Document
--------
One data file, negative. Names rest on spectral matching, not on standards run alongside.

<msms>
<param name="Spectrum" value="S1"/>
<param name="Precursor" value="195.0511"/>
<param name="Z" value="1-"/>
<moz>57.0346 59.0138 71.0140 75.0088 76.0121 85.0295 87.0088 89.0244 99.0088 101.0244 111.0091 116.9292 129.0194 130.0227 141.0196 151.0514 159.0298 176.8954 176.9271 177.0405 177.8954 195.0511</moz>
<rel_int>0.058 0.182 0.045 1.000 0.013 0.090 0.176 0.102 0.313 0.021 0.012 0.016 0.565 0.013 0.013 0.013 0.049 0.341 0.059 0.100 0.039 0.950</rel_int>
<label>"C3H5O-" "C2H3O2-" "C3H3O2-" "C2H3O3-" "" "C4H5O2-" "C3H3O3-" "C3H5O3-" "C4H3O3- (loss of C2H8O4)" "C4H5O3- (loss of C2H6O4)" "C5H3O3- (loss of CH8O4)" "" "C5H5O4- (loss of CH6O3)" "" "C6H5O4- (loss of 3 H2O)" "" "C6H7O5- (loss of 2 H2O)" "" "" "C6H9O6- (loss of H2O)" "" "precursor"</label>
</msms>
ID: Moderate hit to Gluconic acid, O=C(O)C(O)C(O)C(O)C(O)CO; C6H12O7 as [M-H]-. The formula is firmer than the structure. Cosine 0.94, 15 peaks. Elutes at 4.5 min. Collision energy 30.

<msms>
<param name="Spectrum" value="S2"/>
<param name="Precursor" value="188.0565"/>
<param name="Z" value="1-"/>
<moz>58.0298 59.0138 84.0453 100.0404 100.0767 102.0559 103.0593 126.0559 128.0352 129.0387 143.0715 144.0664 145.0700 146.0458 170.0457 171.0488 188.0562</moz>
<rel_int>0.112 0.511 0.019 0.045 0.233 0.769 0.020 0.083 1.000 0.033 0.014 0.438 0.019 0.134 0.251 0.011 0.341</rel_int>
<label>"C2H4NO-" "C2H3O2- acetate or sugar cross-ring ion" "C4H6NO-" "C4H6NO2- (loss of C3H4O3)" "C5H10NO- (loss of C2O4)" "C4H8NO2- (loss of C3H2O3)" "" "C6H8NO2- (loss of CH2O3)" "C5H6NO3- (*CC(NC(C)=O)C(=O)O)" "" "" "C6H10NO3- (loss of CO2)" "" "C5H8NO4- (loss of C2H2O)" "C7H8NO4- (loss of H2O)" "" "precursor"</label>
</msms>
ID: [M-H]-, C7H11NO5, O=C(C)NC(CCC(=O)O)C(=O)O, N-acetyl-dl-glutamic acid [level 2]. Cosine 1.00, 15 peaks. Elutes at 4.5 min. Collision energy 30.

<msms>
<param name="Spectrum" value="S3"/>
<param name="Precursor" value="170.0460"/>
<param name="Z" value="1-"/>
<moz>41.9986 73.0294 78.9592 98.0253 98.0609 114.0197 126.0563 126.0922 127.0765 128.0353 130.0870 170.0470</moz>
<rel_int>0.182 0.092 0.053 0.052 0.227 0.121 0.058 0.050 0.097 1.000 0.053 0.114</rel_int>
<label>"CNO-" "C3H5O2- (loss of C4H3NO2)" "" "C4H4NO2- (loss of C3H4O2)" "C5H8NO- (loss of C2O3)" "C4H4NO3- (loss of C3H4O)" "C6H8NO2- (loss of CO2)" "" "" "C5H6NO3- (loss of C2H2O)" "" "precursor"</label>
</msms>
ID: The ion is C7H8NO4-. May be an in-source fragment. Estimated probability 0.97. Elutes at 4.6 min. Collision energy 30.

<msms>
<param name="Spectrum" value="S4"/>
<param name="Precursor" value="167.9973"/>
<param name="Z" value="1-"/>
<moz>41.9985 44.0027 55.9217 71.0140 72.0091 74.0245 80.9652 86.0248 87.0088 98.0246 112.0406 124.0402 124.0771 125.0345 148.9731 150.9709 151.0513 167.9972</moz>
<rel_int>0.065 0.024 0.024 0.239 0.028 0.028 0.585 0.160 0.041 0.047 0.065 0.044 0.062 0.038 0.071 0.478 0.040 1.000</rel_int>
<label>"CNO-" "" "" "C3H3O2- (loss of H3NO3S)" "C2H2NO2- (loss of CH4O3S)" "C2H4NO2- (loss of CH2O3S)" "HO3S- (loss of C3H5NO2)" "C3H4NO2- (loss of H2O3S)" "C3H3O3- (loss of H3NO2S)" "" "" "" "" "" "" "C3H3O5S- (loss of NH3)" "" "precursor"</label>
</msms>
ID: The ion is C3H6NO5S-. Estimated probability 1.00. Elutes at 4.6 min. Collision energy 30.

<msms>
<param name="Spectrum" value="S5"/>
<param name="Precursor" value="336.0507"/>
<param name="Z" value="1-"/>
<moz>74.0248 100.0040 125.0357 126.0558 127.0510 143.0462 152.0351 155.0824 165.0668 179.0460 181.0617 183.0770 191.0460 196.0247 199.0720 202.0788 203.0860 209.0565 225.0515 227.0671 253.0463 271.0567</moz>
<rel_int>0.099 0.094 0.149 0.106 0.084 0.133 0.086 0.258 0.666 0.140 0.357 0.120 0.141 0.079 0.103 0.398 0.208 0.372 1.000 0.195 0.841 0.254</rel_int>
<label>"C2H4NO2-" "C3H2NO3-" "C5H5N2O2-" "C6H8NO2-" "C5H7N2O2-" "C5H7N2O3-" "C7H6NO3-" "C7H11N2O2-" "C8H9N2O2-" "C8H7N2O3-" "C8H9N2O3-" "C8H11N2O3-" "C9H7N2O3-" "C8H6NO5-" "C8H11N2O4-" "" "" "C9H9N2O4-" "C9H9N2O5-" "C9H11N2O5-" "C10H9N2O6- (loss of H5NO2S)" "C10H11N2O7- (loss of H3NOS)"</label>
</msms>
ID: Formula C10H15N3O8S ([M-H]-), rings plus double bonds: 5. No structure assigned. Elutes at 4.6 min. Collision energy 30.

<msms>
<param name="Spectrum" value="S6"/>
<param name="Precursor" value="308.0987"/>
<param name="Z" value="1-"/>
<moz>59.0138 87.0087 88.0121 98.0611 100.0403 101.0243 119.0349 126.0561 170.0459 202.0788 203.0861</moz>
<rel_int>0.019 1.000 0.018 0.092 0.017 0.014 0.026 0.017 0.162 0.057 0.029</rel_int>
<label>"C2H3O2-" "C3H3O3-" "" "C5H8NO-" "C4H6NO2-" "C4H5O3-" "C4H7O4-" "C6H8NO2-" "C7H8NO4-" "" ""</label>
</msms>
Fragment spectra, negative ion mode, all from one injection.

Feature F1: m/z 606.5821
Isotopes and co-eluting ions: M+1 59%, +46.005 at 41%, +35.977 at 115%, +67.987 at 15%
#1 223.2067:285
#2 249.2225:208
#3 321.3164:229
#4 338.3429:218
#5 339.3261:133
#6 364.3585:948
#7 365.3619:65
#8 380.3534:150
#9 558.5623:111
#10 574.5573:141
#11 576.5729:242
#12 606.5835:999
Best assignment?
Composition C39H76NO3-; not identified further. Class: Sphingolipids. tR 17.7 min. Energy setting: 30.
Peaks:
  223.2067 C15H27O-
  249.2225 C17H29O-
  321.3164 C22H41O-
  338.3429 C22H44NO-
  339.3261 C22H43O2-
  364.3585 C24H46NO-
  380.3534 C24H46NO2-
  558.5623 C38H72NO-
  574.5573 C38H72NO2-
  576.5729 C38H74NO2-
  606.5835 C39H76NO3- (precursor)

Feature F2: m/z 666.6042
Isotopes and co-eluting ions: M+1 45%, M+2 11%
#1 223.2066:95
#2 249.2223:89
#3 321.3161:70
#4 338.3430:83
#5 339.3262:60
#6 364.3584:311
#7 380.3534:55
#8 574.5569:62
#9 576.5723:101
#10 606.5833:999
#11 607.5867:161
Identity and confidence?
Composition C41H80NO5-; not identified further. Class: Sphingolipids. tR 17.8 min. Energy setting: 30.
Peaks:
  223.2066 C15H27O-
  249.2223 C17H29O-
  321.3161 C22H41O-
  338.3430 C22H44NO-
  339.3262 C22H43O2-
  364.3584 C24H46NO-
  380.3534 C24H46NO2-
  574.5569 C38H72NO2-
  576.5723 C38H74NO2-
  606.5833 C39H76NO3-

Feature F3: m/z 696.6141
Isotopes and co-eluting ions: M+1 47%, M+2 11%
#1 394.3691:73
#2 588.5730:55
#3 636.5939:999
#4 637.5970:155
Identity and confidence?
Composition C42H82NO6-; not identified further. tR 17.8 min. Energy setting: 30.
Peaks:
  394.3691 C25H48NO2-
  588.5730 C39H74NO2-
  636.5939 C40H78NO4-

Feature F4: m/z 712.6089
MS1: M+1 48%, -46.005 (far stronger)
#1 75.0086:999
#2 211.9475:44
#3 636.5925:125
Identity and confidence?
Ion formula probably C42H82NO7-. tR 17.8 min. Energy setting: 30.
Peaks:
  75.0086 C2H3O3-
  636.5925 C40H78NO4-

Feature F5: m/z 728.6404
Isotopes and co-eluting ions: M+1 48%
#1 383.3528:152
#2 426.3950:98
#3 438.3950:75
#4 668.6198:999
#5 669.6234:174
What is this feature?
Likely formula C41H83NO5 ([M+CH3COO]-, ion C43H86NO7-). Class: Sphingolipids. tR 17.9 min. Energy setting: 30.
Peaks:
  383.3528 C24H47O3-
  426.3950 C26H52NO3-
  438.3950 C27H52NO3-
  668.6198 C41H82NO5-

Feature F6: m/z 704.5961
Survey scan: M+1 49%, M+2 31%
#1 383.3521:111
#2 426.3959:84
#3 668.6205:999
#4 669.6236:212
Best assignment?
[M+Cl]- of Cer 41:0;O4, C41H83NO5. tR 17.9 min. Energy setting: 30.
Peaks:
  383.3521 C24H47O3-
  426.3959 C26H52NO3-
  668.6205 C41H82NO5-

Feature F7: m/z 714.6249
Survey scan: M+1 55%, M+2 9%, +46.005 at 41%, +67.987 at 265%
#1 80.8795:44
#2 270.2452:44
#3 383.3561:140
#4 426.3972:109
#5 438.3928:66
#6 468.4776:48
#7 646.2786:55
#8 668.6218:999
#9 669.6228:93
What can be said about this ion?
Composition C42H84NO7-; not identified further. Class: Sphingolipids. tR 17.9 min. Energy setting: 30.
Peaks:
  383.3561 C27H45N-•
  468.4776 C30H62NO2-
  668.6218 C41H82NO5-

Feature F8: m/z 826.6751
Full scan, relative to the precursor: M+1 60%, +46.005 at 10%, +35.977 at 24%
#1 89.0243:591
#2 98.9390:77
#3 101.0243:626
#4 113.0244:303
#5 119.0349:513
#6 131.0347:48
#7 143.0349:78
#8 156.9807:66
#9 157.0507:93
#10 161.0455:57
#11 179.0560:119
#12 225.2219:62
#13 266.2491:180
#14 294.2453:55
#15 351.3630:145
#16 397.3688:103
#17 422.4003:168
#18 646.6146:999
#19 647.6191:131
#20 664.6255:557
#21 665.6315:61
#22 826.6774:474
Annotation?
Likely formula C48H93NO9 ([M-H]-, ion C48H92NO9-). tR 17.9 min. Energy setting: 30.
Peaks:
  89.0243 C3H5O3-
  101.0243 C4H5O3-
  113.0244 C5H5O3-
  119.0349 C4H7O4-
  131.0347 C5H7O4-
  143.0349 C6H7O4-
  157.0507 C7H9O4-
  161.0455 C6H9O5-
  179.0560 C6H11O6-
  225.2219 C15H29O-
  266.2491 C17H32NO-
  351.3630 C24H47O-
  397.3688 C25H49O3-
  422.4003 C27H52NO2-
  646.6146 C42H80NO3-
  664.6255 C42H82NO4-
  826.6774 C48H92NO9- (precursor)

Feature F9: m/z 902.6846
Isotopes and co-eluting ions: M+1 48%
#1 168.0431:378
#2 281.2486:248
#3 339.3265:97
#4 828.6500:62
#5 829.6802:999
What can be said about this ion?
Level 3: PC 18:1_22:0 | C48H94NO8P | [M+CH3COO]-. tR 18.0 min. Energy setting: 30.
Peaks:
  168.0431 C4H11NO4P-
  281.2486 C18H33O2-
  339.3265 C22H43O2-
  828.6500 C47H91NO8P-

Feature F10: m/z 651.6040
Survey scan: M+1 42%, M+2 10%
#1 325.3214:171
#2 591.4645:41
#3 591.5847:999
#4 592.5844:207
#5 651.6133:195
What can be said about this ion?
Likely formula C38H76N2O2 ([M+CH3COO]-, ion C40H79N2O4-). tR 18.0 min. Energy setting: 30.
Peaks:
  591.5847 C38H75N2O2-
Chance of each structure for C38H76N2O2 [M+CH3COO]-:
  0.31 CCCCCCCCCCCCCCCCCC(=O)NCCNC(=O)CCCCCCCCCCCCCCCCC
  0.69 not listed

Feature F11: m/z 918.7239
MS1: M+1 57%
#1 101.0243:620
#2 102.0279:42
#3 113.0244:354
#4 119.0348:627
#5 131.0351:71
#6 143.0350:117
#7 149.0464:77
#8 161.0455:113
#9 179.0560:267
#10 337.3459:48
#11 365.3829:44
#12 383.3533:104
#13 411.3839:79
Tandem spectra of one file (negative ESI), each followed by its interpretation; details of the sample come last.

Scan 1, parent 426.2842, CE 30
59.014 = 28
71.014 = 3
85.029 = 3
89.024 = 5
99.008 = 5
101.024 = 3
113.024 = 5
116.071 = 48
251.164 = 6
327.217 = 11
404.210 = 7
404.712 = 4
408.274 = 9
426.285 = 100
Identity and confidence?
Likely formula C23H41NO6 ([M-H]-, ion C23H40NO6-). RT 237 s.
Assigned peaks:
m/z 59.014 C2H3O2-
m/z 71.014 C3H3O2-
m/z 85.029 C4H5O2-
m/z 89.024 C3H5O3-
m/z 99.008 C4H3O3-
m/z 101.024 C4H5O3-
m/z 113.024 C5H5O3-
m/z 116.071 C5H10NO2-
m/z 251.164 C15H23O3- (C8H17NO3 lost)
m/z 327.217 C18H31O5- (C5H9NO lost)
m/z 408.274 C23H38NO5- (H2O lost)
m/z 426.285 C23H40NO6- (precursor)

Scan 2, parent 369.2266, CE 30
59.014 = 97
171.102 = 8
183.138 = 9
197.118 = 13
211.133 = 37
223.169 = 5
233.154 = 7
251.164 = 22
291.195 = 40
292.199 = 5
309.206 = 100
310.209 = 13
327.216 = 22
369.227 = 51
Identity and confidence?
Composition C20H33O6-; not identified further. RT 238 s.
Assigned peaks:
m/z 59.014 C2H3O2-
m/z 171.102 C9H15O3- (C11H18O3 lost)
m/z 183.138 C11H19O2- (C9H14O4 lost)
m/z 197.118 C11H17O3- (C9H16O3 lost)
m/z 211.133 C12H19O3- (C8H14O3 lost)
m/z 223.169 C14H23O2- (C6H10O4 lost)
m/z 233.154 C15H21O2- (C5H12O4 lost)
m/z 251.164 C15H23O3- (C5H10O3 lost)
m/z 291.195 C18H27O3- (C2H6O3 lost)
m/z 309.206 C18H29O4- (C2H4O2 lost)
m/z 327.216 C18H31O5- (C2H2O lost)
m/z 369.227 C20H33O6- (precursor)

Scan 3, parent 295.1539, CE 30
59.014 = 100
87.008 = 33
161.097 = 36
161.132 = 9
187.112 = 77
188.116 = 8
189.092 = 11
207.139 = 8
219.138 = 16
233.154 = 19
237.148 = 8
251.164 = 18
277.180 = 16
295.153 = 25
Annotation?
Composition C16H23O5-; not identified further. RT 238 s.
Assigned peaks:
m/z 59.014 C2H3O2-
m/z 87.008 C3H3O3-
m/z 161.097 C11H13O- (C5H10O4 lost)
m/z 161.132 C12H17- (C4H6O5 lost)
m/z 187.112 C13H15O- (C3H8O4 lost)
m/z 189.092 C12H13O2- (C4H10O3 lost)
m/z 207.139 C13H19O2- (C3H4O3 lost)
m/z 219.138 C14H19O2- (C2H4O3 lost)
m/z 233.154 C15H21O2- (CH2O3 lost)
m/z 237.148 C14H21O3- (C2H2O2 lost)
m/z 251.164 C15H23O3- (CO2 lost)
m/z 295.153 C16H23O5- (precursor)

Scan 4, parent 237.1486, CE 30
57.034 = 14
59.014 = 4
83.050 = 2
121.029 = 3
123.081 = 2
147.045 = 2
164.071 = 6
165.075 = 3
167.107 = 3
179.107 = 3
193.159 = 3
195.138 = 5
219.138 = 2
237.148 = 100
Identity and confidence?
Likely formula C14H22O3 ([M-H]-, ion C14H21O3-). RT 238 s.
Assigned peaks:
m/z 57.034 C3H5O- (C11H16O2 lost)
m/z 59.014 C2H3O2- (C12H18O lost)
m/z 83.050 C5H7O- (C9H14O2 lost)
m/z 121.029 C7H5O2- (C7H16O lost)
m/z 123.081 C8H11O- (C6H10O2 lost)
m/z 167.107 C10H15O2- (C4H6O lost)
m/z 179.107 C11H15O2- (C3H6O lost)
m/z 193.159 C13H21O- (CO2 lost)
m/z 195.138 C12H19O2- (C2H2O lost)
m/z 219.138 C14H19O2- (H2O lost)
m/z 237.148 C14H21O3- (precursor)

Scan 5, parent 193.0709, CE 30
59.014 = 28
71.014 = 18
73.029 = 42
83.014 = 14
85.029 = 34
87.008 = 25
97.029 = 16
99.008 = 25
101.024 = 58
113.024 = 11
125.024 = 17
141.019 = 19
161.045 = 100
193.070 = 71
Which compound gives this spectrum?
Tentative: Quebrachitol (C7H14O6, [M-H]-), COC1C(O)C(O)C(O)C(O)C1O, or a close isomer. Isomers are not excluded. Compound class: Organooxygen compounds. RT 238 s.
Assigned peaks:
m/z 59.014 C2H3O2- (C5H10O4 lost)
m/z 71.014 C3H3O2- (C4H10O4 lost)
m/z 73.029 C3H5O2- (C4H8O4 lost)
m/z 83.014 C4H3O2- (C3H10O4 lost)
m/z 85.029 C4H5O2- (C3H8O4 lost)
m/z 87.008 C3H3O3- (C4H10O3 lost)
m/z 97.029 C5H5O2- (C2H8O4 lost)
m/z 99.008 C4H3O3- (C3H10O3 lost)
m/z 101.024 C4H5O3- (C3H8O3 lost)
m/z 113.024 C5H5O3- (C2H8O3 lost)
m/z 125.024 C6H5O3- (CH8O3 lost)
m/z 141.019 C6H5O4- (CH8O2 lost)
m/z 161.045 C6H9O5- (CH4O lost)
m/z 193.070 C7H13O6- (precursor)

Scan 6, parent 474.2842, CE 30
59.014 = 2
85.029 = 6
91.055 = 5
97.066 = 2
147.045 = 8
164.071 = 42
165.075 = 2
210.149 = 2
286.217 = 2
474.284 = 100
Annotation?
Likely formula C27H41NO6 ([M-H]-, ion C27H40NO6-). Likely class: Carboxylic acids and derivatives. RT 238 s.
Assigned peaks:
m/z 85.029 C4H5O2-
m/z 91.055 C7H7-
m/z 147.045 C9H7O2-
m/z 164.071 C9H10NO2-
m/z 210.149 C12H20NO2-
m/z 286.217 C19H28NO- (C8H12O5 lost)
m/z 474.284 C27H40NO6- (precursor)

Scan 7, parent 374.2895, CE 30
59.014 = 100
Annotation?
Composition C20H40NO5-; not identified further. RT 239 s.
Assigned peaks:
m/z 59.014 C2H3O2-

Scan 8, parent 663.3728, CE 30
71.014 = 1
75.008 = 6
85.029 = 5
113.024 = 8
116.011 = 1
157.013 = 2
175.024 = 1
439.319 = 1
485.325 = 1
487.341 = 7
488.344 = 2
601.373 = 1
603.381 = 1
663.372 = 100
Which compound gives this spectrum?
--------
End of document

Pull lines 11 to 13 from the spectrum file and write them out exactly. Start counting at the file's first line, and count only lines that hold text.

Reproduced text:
<msms>
<param name="Spectrum" value="S2"/>
<param name="Precursor" value="188.0565"/>